Following the two contributions, a lively discussion developed. There was a prolonged debate about the difference between a socialist and a pacifist opposition to war.

Both speeches had dealt with the issue of pacifism. Unlike Marxists, who distinguish between imperialist war and wars of liberation, and understand that the cause of imperialist wars lies in the objective contradictions of society, the pacifist regards violence and war from a purely subjective standpoint. Through appeals to reason and humanity, the pacifist tries to unite all peace-loving people. This is doomed to failure and, as a result, on the eve of war pacifists regularly sided with the militarists.

It was stressed in the discussion that the Green Party provided a good example of the transformation of pacifists into militarists. “They have evolved out of the peace movement of the 1980s and can hardly wait today to send the Bundeswehr on ever new and ever more comprehensive combat missions. The colour green previously stood for environmental protection. Today, it stands for uniform,” said one participant.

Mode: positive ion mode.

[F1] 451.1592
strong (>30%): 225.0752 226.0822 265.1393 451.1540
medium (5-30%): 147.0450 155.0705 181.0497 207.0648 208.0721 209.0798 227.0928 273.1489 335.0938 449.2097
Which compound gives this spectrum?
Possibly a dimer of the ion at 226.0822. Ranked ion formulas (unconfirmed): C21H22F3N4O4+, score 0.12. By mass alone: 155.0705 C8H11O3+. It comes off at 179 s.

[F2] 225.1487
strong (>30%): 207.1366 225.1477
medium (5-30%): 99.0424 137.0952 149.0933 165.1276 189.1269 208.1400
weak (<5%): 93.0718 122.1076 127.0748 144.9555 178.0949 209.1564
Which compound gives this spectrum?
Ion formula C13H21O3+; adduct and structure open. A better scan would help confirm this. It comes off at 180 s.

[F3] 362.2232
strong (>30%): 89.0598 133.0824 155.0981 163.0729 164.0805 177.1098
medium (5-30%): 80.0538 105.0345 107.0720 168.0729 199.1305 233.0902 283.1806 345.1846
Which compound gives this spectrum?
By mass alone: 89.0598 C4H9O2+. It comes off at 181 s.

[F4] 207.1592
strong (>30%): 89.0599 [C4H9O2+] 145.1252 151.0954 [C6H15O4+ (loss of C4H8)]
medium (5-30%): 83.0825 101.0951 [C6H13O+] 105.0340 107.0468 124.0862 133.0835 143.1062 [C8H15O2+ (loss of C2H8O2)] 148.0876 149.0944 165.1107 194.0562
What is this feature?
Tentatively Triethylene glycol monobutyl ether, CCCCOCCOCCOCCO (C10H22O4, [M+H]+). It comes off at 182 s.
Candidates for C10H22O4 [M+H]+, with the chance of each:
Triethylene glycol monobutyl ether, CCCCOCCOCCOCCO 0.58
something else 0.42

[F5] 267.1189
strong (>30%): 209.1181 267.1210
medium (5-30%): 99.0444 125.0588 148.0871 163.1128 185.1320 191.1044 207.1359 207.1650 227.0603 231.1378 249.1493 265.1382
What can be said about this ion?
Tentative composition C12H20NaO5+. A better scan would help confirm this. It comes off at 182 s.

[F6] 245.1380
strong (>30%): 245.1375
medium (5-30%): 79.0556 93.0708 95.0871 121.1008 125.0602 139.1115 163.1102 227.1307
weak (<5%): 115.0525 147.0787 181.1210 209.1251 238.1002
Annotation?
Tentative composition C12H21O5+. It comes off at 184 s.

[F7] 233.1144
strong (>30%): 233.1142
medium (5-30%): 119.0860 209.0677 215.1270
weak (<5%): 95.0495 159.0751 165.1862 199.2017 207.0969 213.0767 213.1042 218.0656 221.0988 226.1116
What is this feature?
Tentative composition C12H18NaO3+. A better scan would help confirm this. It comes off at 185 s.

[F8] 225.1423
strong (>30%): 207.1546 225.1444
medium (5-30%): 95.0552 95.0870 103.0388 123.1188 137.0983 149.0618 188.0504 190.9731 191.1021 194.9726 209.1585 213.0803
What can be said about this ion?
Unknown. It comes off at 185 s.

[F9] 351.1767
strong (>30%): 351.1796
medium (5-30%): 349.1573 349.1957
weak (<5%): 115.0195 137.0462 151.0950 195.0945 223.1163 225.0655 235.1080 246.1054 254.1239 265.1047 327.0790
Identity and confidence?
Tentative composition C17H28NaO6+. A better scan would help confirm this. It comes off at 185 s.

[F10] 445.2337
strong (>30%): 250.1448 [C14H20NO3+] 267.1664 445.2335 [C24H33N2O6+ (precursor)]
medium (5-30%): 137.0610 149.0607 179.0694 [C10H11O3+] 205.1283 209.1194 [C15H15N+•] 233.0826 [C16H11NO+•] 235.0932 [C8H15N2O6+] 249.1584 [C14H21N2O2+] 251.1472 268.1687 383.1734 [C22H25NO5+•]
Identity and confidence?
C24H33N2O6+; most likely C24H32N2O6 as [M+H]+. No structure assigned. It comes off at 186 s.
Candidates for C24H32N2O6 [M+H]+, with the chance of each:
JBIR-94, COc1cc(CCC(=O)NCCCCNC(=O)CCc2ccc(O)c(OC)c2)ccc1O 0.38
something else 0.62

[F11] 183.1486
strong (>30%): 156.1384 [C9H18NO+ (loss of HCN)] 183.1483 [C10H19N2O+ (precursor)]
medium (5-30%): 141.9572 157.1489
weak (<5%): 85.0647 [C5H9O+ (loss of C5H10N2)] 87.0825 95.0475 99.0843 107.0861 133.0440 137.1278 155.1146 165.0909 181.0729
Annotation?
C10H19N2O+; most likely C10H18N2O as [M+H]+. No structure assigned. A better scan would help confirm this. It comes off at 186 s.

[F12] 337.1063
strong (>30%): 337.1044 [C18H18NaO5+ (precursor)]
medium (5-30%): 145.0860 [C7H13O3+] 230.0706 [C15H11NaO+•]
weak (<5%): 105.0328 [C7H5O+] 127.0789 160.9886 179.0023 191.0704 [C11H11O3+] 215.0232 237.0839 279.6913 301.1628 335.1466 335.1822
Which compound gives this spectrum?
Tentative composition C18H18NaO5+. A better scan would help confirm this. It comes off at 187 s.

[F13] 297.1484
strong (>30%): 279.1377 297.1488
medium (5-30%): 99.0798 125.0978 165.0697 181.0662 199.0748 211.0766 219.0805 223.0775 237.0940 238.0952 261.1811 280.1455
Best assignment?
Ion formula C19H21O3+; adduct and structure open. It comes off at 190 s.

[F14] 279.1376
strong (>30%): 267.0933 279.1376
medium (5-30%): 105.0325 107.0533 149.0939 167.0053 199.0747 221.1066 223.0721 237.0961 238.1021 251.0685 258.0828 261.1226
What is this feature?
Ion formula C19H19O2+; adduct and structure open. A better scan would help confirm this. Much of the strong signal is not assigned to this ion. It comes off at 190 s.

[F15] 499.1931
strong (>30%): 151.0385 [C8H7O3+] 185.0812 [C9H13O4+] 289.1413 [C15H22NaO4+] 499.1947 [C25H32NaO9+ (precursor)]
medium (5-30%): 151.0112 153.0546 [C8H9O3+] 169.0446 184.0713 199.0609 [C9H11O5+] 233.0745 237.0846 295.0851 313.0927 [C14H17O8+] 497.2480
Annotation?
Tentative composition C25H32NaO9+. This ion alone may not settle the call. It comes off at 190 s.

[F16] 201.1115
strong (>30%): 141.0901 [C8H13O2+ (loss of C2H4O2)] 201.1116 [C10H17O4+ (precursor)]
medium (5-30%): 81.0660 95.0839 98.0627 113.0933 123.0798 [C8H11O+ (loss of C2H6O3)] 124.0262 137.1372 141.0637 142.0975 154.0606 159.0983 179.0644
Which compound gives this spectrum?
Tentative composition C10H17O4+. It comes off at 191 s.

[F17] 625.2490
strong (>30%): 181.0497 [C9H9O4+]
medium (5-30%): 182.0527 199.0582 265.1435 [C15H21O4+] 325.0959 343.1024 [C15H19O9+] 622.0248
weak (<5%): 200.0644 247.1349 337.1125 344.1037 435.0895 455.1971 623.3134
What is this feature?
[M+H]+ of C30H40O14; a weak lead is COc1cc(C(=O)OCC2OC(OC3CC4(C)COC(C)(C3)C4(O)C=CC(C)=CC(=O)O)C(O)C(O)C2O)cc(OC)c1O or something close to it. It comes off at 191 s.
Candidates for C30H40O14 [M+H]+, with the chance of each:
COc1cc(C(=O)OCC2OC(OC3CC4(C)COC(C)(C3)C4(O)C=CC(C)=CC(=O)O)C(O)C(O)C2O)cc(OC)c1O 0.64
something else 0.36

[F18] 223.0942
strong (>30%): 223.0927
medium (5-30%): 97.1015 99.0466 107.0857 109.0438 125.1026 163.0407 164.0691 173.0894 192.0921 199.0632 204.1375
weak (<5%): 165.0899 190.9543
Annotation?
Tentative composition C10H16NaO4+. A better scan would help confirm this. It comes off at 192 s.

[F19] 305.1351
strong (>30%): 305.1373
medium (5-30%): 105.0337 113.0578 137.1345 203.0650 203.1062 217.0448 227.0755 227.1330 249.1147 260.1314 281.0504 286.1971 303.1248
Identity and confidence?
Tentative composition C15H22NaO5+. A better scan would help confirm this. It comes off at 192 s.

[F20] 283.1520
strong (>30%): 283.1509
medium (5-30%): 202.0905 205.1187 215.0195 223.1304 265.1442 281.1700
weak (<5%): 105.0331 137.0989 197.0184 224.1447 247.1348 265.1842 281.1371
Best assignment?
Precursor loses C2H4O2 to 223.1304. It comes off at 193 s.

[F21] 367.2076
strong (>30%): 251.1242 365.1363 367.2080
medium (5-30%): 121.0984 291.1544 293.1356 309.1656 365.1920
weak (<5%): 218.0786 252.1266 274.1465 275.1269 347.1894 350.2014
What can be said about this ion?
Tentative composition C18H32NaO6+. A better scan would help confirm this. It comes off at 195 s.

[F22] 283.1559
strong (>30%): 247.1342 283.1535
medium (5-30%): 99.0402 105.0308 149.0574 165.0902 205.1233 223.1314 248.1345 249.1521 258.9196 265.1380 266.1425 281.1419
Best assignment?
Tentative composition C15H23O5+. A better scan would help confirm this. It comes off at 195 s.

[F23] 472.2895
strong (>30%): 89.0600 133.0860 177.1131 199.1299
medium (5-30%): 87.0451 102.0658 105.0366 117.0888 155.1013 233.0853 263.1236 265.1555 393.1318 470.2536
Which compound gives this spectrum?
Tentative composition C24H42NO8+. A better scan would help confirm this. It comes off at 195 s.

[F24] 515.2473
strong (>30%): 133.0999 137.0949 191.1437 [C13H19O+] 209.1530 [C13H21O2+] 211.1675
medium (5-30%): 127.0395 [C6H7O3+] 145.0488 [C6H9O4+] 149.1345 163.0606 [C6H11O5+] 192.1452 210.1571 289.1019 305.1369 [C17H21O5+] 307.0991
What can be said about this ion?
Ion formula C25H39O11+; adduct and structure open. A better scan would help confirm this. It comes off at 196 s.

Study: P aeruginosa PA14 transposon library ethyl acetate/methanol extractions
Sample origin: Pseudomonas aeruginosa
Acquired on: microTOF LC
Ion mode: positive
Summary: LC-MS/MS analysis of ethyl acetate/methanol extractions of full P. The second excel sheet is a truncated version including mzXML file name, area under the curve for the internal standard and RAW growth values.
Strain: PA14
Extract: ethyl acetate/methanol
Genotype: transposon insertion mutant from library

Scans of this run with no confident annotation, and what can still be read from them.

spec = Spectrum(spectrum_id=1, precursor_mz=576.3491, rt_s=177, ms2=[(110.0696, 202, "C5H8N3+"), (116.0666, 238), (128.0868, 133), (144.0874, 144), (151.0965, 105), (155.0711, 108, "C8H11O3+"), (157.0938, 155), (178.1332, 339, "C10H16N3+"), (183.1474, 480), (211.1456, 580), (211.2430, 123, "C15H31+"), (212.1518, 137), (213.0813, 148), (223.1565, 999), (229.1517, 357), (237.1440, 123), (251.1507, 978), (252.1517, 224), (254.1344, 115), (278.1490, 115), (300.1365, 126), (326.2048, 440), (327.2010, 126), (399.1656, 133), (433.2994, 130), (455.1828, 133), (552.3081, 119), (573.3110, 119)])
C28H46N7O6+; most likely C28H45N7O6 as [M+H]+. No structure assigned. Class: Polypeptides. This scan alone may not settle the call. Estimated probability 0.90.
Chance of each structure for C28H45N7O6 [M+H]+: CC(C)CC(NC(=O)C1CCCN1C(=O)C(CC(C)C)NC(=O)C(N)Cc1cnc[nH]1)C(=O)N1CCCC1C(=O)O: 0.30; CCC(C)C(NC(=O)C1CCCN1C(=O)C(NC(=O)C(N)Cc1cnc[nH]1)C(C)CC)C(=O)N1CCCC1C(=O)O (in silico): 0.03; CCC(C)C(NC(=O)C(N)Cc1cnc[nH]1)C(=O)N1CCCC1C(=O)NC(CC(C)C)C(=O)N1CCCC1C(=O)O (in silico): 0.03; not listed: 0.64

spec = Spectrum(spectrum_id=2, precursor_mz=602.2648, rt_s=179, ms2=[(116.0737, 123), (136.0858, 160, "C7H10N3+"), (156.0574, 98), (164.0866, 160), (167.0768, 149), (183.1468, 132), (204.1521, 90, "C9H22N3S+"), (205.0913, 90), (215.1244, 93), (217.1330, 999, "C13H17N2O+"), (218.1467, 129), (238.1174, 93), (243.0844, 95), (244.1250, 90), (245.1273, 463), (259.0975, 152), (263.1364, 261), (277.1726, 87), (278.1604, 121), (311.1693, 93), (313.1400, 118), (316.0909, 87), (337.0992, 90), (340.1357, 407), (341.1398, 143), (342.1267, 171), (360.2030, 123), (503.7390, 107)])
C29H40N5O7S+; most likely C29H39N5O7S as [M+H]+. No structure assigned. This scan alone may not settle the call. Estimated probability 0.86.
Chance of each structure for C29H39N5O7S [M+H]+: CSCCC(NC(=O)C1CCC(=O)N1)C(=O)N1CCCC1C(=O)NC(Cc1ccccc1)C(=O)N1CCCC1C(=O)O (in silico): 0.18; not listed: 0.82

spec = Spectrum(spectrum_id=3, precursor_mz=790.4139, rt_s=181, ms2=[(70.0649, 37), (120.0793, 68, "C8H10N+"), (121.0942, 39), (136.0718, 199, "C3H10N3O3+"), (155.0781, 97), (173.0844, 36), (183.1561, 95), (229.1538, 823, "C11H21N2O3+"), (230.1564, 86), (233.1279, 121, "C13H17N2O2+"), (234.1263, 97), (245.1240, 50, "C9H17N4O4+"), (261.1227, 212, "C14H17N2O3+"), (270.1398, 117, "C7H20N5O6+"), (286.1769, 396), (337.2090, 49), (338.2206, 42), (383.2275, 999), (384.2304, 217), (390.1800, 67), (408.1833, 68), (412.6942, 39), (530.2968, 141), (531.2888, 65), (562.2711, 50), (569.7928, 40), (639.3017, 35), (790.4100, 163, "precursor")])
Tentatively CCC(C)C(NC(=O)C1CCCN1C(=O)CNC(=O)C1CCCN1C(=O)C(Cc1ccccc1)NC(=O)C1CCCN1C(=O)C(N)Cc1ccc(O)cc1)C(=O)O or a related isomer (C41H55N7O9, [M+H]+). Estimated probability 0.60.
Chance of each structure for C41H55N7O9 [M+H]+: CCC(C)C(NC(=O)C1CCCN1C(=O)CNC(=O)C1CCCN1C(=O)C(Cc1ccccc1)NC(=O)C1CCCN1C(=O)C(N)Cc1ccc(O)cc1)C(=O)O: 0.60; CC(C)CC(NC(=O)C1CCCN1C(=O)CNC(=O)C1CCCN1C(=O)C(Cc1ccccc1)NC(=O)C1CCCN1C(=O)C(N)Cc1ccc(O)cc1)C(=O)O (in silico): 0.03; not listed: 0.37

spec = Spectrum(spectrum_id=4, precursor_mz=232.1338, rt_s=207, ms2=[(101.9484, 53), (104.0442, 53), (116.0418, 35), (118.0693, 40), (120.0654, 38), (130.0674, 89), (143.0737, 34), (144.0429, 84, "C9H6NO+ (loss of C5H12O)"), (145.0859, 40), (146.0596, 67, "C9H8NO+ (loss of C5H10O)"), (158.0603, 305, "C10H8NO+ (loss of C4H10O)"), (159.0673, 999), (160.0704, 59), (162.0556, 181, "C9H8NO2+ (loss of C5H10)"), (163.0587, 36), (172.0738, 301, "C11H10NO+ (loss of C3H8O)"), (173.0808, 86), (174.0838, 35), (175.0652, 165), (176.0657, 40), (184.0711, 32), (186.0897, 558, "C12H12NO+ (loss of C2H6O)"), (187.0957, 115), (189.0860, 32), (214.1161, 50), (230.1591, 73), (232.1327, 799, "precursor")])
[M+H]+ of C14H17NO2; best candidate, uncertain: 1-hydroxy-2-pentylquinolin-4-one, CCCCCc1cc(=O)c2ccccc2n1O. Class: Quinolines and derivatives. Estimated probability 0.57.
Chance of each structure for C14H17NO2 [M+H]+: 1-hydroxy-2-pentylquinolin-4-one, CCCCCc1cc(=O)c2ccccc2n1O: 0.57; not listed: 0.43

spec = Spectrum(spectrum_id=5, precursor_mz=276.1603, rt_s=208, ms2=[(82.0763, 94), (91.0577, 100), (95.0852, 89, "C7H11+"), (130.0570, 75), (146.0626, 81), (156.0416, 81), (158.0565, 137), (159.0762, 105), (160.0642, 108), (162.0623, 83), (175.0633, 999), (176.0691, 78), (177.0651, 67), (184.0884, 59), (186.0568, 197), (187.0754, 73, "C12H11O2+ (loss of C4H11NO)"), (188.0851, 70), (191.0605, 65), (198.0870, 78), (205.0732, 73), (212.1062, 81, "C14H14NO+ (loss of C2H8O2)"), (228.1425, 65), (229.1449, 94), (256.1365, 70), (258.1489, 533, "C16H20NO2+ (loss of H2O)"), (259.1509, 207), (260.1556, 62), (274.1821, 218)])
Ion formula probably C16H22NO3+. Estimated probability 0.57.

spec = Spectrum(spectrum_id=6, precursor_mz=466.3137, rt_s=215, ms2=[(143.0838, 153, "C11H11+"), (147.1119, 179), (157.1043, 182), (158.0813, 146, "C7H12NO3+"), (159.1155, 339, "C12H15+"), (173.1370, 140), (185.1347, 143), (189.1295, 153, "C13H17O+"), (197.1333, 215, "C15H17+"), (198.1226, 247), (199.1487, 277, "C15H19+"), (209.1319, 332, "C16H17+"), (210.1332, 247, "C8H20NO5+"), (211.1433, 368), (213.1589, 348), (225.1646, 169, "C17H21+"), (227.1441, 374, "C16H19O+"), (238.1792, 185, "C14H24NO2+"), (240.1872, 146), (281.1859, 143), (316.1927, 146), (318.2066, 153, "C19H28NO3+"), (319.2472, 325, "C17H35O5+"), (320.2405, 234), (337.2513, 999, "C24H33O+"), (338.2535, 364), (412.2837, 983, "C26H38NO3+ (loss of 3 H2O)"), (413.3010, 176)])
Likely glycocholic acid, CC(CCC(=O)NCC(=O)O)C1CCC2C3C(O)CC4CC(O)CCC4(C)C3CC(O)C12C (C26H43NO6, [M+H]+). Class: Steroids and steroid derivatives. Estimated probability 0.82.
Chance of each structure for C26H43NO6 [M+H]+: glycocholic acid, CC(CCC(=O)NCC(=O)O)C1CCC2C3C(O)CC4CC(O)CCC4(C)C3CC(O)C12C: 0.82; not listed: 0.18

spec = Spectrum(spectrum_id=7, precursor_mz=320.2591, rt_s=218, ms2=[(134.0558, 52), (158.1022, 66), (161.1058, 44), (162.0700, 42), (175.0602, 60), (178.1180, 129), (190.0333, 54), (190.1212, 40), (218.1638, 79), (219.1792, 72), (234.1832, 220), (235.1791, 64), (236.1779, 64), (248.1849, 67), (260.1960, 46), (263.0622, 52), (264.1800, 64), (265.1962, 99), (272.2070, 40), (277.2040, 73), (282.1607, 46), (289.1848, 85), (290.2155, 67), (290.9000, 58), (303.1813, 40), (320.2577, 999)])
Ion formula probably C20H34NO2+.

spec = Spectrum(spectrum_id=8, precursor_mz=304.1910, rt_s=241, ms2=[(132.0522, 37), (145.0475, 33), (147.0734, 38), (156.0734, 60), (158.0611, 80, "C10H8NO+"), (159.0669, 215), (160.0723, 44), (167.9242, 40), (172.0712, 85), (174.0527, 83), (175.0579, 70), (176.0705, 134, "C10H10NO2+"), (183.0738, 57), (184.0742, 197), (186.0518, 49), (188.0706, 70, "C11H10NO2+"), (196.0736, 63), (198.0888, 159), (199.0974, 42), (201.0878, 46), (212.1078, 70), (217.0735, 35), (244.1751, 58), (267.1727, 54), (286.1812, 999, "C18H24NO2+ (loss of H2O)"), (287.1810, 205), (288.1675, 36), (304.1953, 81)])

Many more questions about a socialist perspective in the fight against war could only be addressed briefly. The discussion on these issues will be continued at future meetings.

Several students took away fliers and posters to publicise the next meeting among their fellow students and friends and to promote the election of the IYSSE. The final election meeting, which will also be attended by international representatives of the IYSSE, takes place on Monday, January 18, at 6:30 p.m. in the university main building (Auditorium 2002).

The elections for the student parliament then take place on the following two days, January 19 and 20.